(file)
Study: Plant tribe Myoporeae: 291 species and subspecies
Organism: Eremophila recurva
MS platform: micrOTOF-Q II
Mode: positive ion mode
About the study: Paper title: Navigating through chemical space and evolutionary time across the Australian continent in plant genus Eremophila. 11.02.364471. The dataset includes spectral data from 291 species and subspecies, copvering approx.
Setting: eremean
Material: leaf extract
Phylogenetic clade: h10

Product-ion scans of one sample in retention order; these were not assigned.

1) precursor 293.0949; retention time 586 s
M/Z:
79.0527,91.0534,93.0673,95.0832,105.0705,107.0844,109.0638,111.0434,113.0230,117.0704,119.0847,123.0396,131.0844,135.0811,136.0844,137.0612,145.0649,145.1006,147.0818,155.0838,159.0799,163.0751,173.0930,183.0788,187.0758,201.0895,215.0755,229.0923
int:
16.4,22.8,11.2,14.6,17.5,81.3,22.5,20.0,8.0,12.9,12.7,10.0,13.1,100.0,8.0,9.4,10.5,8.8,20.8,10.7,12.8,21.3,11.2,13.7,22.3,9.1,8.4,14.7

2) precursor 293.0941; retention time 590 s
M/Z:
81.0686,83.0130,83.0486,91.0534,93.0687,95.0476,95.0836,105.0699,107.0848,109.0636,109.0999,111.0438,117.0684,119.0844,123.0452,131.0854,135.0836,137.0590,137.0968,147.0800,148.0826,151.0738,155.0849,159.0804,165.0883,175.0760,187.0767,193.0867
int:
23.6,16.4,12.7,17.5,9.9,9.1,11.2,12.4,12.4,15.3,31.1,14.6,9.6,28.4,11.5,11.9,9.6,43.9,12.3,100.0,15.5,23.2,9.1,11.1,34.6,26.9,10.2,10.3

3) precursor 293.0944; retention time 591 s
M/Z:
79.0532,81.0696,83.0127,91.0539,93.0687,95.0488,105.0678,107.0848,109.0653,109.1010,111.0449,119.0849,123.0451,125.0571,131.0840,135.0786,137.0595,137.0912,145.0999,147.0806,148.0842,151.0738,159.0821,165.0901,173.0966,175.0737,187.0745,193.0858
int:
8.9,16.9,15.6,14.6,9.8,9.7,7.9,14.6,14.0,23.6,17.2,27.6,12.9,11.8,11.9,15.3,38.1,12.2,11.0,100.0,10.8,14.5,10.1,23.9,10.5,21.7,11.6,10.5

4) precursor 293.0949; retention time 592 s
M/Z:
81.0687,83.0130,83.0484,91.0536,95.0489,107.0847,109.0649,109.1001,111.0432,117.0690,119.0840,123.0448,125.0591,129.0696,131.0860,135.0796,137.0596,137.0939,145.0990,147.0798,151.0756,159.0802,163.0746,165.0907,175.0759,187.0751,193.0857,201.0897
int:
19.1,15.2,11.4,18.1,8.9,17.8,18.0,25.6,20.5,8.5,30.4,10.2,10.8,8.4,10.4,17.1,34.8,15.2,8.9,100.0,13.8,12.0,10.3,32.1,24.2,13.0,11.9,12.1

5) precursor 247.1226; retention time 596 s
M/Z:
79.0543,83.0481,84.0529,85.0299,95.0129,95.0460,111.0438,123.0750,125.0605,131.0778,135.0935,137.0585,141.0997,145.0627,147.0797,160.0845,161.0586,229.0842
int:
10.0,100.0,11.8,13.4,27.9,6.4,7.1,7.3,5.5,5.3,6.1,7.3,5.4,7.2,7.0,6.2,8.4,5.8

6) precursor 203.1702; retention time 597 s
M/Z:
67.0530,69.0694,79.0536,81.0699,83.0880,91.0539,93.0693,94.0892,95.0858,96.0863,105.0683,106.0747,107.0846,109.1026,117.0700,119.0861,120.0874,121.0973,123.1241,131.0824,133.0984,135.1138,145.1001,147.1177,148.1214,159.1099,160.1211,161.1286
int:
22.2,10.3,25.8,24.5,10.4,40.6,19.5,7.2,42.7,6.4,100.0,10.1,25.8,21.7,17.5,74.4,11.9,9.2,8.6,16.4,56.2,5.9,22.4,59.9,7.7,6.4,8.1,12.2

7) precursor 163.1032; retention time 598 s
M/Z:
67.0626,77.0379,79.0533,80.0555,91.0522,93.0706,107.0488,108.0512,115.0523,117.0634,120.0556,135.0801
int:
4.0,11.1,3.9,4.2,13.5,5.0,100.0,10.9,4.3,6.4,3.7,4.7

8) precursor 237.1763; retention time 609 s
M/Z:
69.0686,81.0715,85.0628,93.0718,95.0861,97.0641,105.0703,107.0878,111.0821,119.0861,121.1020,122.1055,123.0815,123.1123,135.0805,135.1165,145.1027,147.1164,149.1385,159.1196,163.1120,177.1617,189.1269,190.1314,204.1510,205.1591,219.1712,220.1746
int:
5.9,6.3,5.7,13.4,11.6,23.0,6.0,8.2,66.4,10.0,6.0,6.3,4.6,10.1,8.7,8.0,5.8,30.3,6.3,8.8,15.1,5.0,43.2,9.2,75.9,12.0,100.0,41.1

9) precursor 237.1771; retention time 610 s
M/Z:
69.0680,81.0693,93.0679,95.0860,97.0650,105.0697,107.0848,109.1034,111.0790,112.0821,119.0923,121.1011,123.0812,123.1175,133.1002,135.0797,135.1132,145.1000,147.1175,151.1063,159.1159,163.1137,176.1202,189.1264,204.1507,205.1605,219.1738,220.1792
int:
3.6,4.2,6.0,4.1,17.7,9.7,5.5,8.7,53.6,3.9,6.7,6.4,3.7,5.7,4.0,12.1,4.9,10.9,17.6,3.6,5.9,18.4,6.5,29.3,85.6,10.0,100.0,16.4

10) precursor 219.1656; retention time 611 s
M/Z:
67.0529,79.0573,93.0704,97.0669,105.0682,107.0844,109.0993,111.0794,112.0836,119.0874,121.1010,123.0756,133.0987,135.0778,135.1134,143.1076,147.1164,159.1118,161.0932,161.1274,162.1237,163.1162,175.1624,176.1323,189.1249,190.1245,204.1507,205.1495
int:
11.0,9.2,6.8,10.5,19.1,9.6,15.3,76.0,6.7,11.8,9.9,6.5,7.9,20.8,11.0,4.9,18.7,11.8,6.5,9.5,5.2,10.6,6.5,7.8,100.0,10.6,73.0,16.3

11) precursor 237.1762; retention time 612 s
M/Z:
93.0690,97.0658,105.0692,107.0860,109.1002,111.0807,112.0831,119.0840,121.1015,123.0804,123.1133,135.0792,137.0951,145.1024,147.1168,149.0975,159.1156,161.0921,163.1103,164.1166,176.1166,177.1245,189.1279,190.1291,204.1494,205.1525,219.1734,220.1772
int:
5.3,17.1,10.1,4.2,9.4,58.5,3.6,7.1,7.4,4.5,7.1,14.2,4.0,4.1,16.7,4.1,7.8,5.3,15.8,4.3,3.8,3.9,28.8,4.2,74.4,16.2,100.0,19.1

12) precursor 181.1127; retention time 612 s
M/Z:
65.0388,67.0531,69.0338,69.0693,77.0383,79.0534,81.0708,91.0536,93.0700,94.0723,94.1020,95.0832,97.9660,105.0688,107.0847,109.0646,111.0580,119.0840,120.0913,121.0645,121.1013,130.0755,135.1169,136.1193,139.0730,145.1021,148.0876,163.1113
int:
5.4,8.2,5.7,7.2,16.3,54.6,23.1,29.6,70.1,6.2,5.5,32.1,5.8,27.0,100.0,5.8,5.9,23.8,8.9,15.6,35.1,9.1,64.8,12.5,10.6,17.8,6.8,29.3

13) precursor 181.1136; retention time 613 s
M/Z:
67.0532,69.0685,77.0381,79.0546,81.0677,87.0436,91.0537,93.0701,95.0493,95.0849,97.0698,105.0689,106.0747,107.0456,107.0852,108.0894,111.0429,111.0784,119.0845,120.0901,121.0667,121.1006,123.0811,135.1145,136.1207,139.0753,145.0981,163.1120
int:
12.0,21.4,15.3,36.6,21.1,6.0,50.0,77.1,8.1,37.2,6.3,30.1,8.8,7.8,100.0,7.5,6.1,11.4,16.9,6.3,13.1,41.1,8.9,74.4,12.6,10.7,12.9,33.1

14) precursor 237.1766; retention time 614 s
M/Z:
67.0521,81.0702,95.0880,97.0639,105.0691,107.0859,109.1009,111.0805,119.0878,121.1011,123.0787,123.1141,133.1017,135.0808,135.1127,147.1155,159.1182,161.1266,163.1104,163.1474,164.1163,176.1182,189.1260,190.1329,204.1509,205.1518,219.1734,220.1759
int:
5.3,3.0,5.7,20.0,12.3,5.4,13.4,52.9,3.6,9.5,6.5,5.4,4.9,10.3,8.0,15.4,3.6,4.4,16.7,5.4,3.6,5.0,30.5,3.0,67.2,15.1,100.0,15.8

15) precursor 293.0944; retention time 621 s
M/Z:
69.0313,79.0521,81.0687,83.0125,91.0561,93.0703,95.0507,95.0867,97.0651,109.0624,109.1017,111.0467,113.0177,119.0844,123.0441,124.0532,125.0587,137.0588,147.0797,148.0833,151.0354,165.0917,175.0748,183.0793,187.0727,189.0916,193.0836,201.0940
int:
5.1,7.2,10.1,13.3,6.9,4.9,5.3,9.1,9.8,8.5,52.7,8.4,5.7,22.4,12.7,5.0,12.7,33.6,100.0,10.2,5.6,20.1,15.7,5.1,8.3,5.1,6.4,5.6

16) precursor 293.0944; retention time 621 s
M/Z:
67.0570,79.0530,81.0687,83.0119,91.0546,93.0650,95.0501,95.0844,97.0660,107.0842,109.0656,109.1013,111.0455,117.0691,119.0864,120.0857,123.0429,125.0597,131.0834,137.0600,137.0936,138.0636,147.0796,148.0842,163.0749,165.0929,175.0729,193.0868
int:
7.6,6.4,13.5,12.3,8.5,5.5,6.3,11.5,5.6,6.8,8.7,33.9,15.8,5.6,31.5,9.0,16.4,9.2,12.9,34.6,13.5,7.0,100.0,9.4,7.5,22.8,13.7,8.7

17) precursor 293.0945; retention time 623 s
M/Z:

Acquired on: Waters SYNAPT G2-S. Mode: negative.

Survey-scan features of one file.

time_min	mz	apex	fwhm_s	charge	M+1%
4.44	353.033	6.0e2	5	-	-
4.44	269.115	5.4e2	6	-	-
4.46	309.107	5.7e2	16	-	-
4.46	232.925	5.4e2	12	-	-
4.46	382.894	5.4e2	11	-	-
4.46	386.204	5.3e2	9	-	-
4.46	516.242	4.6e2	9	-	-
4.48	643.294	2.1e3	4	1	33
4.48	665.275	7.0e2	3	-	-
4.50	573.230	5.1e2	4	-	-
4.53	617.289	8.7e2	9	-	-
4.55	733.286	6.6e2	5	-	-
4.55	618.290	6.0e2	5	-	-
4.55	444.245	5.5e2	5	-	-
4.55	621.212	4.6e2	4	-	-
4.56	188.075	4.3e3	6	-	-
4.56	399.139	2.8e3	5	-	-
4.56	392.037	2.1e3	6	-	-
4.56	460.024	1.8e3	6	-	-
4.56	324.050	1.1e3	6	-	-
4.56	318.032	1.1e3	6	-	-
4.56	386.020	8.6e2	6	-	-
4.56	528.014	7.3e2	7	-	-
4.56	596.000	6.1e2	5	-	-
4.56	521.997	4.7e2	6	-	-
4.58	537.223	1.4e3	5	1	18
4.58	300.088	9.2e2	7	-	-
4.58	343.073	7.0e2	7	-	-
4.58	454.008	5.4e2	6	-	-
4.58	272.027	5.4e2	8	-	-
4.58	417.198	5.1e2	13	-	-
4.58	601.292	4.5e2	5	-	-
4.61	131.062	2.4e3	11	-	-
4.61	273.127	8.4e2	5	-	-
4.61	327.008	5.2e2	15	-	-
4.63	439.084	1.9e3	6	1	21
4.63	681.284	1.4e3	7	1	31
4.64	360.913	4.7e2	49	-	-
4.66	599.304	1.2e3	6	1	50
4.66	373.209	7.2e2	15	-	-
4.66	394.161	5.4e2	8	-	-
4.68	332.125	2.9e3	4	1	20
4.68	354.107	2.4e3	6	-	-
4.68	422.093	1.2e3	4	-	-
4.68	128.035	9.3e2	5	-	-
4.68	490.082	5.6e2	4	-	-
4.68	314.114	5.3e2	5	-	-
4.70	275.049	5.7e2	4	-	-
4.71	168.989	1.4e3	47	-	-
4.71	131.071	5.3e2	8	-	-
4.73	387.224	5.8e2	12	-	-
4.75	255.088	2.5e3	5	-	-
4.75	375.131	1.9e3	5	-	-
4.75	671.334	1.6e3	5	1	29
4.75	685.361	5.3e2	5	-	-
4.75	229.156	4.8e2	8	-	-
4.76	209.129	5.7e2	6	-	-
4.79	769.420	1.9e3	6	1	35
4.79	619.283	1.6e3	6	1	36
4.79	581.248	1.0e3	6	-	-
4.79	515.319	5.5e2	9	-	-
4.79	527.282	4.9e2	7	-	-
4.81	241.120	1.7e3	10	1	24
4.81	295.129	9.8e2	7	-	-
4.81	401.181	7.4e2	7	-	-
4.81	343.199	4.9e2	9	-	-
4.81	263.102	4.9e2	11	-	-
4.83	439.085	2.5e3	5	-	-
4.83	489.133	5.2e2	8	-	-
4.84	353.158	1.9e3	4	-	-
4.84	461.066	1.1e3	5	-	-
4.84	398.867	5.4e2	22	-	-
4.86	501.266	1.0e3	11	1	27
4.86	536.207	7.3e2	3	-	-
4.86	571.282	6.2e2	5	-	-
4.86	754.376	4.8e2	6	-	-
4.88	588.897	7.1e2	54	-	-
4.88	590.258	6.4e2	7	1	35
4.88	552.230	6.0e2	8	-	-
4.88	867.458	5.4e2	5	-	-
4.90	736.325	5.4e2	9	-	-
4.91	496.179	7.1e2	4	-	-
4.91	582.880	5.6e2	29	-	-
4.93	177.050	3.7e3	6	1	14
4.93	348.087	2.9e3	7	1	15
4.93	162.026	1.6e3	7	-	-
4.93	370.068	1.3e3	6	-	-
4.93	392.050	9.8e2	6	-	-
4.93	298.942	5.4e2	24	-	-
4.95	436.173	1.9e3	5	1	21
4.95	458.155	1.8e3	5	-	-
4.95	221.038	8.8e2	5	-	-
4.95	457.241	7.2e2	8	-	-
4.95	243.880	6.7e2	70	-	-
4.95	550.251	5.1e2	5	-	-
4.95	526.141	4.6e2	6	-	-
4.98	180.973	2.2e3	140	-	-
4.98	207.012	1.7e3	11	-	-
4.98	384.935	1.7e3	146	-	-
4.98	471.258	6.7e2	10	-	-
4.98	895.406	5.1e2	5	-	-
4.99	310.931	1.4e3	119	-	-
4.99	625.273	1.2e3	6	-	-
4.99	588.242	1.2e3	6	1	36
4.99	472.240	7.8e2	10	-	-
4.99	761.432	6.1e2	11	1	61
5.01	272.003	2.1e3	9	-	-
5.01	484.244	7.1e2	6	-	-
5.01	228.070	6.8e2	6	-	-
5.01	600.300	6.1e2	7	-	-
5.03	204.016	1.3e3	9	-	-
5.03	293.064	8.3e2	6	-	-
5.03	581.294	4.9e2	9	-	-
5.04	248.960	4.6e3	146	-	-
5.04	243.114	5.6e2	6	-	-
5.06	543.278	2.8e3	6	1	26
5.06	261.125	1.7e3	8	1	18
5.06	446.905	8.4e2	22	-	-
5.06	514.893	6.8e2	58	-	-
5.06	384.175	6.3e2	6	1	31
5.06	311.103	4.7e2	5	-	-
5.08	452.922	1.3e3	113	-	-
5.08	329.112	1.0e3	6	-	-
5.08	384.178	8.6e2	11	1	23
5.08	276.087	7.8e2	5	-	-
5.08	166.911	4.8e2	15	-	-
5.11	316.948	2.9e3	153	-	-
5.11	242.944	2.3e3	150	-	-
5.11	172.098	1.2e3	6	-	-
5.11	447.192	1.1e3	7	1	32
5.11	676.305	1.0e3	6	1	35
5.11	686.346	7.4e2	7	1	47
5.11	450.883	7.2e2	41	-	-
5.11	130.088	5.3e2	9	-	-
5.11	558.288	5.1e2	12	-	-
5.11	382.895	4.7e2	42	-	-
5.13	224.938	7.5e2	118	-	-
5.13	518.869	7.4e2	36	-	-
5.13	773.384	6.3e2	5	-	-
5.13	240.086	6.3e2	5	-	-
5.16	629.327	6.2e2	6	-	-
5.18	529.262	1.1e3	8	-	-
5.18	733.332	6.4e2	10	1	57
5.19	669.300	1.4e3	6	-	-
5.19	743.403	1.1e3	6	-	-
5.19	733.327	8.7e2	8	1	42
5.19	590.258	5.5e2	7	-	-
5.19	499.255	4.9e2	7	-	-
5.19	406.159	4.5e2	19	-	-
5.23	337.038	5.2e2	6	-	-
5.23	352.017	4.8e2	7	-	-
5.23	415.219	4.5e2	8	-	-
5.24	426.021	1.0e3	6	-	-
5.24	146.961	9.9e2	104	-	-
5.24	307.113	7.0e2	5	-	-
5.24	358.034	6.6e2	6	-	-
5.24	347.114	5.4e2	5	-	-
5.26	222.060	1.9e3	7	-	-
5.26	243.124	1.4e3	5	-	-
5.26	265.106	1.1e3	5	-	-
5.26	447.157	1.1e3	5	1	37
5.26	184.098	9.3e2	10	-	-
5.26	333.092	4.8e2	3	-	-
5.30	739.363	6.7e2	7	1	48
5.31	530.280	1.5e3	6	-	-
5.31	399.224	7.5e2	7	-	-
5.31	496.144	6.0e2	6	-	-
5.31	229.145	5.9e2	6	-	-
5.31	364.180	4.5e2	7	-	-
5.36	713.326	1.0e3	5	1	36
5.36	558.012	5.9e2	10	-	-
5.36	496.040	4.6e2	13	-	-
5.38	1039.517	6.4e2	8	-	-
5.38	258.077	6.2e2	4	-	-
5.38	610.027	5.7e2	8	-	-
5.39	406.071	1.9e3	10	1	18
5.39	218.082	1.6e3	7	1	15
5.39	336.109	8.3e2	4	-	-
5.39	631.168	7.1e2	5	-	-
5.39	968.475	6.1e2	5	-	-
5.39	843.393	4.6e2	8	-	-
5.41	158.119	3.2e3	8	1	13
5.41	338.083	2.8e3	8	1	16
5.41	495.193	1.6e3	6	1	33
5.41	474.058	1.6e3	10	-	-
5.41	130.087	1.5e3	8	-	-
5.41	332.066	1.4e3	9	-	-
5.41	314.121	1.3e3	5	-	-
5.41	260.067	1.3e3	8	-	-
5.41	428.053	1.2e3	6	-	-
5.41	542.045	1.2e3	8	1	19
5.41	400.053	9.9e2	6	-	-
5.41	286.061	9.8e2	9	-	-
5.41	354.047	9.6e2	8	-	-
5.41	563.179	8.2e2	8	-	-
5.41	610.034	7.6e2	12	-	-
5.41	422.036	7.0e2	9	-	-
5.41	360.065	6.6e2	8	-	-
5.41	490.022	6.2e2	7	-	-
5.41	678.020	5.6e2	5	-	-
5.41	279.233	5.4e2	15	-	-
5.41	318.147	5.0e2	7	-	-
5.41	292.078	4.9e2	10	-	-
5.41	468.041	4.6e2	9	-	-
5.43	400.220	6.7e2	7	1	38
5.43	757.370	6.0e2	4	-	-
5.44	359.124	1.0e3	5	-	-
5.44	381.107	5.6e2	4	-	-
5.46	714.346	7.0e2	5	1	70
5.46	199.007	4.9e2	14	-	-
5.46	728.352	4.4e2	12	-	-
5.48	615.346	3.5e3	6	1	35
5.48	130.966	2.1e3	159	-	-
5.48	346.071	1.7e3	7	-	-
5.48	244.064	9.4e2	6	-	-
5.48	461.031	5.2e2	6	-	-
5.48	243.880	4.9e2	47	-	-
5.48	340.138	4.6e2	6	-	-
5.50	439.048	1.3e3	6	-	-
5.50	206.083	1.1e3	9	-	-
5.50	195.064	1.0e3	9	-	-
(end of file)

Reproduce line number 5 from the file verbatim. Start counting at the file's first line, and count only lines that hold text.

About the study: Paper title: Navigating through chemical space and evolutionary time across the Australian continent in plant genus Eremophila. 11.02.364471. The dataset includes spectral data from 291 species and subspecies, copvering approx.